The International Monetary Fund has warned that a “no-deal” Brexit on World Trade Organization terms would entail “substantial costs” for the UK economy.
Such an outcome would affect “to a lesser extent” other EU economies.
It said challenges in getting a deal done were “daunting” and warned against further UK interest rate rises.
The IMF said it expected Britain’s economy would grow by about 1.5% a year in 2018 and 2019 if a broad Brexit agreement was struck.
Christine Lagarde, the IMF’s managing director, added: “Those projections assume a timely deal with the EU on a broad free trade agreement and a relatively orderly Brexit process after that.”
The IMF said that all likely Brexit scenarios would “entail costs for the UK economy”, but that a disorderly departure could lead to “a significantly worse outcome”.
Speaking at a news conference at the Treasury in London, Ms Lagarde said: “Any deal will not be as good as the smooth process under which goods, services, people and capital move around between the EU and the UK without impediments and obstacles.”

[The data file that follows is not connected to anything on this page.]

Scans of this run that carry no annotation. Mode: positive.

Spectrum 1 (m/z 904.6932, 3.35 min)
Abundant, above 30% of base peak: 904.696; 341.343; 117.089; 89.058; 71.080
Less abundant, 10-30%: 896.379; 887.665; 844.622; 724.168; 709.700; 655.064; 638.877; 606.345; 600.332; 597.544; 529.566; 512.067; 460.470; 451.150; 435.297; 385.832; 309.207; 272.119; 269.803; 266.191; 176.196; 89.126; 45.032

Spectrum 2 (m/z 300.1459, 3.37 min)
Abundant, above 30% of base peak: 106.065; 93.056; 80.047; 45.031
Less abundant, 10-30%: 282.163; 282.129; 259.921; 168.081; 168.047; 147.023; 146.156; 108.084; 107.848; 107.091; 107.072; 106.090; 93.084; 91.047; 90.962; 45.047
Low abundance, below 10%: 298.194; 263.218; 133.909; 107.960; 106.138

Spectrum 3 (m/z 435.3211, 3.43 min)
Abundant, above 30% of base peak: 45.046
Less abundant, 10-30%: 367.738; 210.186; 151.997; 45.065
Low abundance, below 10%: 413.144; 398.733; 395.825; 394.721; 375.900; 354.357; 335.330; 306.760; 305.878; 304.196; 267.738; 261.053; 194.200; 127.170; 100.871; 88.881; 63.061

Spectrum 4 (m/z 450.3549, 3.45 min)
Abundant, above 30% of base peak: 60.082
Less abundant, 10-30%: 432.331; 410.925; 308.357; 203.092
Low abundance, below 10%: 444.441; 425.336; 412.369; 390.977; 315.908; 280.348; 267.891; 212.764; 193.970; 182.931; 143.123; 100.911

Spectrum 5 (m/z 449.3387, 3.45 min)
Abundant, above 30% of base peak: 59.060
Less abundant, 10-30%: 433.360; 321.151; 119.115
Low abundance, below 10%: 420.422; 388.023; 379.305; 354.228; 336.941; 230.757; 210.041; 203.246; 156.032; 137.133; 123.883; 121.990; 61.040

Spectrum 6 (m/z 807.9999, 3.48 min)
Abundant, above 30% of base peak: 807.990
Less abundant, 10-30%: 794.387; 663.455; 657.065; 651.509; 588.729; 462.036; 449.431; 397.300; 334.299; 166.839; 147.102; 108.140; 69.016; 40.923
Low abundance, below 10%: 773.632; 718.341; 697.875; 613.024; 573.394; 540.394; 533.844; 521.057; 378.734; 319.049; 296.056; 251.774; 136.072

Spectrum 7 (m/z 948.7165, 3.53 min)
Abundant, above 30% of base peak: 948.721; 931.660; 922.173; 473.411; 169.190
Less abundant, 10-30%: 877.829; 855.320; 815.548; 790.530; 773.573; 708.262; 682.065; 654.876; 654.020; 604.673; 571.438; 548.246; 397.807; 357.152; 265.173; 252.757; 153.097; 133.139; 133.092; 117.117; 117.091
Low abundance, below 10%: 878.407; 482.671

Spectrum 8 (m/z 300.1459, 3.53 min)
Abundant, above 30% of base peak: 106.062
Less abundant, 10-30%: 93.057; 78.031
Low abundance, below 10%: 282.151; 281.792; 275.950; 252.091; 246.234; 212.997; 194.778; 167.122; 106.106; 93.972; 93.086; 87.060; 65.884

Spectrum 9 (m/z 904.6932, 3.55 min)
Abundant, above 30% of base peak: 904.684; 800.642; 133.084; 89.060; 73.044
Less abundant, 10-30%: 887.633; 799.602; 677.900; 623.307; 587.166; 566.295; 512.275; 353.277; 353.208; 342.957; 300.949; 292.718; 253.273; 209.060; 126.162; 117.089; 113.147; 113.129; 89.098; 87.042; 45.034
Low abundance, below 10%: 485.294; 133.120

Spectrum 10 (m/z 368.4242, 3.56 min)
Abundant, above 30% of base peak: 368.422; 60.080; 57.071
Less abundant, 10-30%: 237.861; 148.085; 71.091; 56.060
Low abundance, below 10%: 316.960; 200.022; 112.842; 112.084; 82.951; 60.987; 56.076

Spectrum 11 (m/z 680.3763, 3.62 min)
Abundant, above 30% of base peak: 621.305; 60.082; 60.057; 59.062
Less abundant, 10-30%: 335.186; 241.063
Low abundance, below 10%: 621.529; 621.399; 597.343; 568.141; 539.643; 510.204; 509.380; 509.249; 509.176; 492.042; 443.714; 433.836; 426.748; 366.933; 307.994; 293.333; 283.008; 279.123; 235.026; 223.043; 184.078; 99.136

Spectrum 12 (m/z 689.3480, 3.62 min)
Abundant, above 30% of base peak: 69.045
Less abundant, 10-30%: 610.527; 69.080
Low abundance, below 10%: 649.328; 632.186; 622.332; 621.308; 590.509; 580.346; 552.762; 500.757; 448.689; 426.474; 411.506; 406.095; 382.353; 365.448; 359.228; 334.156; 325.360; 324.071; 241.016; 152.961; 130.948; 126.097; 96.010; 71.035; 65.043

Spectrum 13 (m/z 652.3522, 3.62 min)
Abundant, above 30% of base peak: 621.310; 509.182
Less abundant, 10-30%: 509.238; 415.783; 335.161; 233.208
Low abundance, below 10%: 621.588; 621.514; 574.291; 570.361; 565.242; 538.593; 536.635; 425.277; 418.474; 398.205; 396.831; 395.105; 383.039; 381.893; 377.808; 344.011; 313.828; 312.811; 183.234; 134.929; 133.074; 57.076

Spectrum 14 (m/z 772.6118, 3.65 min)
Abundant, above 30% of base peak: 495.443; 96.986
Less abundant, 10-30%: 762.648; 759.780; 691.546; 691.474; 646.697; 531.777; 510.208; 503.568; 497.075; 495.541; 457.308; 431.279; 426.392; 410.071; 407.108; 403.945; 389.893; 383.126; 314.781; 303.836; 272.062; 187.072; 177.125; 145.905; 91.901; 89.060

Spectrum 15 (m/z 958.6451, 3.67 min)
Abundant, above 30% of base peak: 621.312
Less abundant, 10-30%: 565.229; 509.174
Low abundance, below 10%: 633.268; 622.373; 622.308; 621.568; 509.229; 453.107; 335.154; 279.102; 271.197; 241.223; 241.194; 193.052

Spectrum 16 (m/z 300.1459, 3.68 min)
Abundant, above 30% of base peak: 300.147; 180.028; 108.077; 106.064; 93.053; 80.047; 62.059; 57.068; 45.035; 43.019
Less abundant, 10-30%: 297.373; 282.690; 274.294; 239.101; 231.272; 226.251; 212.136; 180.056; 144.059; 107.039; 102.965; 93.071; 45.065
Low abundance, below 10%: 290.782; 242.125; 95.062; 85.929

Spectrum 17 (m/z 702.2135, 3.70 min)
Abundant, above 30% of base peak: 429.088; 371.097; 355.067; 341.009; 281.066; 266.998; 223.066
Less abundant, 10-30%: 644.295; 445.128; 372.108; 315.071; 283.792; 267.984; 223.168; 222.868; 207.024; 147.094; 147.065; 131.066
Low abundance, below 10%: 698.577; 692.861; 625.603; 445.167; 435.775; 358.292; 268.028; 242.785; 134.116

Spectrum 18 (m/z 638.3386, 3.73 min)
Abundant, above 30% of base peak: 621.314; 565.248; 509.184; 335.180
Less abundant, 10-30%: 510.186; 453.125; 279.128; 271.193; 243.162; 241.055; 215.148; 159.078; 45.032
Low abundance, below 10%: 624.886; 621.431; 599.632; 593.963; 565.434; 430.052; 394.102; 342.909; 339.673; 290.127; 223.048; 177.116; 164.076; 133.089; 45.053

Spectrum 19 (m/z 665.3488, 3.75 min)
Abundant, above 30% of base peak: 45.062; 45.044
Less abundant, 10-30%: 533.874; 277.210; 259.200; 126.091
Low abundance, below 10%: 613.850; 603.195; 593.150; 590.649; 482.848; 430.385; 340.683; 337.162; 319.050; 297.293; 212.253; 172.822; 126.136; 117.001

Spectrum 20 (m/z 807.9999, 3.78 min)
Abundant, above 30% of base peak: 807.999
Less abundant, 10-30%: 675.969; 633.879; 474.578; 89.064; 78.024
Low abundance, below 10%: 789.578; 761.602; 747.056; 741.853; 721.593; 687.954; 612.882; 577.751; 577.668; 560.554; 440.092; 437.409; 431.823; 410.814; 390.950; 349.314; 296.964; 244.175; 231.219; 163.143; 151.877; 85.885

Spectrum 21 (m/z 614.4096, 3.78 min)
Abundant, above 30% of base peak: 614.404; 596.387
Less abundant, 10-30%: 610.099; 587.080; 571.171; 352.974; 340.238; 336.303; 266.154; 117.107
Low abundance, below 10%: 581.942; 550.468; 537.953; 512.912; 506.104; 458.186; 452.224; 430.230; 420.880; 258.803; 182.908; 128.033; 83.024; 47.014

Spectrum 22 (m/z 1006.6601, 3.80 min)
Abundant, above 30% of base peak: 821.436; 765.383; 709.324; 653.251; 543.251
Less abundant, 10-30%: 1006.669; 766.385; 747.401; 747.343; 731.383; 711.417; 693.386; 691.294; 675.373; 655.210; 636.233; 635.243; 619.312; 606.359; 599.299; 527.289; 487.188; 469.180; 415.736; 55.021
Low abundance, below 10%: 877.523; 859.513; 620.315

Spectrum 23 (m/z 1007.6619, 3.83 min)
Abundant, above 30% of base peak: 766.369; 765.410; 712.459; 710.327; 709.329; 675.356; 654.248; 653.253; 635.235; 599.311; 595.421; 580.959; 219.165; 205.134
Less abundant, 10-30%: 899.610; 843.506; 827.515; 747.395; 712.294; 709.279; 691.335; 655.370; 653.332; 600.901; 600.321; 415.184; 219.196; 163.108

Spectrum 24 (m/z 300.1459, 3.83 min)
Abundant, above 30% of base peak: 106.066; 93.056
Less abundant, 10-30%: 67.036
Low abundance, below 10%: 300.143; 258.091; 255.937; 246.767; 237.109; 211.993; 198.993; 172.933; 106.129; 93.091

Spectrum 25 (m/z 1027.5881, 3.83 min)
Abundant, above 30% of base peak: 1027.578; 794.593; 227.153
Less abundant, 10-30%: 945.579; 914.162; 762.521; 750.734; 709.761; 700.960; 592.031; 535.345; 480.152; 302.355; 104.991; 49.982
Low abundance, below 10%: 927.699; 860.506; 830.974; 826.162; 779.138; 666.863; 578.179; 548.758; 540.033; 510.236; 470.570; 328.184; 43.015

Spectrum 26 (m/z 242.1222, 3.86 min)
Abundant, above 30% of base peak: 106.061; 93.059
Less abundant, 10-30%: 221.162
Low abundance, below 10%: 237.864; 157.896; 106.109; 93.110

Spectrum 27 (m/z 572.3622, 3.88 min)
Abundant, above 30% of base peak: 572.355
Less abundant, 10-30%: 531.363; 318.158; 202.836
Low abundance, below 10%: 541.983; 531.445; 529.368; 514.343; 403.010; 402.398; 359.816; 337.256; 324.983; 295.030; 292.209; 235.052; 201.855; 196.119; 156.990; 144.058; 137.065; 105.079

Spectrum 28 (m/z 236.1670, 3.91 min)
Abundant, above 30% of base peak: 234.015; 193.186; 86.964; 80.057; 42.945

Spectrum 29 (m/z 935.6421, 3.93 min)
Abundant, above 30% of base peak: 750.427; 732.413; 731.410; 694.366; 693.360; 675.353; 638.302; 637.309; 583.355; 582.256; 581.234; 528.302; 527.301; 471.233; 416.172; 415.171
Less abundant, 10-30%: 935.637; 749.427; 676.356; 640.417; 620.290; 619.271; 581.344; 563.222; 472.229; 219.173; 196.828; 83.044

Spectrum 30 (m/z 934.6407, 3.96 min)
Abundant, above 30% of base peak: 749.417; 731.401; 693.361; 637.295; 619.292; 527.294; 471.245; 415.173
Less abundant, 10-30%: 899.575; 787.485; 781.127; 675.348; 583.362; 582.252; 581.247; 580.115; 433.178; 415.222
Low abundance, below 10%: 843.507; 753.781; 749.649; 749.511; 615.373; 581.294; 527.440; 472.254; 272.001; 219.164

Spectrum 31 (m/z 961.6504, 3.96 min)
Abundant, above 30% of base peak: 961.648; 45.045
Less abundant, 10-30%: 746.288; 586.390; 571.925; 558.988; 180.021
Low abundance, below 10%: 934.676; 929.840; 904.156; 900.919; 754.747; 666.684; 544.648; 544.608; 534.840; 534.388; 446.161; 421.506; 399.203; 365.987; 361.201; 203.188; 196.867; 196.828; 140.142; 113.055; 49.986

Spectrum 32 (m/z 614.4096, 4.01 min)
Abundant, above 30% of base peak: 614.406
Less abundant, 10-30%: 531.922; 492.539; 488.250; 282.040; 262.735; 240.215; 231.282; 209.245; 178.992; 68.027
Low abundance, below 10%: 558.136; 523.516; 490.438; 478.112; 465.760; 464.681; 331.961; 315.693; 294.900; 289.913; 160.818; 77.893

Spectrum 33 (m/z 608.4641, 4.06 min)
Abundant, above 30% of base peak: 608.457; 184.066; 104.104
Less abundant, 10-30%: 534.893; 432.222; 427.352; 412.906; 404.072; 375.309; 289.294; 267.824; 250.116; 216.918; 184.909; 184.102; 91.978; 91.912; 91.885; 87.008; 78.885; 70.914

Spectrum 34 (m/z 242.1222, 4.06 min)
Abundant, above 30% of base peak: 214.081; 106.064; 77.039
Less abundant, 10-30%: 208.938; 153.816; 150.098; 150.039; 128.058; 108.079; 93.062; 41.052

She said a “disorderly” or “crash” exit from the EU would have a series of consequences, including reduced growth, an increased deficit and depreciation of sterling, leading to a reduction in the size of the UK economy.
“The larger the impediments to trade in the new relationship, the costlier it will be,” she said.
“This should be fairly obvious, but it seems that sometimes it is not.”
She pointed out that countries tended to trade mostly with their neighbours, adding: “I think geography talks very loudly.”
Ms Lagarde said she “very much” hoped that the UK and the EU would strike a deal, describing herself as “a desperate optimist”.
UK Chancellor Philip Hammond said the government had to listen to the IMF’s “clear warnings”.
He added: “The IMF are clear today that no deal would be extremely costly for the UK as it would also for the EU, and that despite the contingency actions we’re taking, leaving without a deal would put at risk the substantial progress the British people have made over the past 10 years in repairing our economy.”
Recent UK economic data has shown a pick-up in growth. Earlier this month, the Office for National Statistics said the economy had grown by 0.6% over the three months to July – the fastest pace in almost a year.
The latest IMF prediction represents a slight upgrade for 2018. In July, the IMF said the UK economy would grow by 1.4% this year and 1.5% in 2019.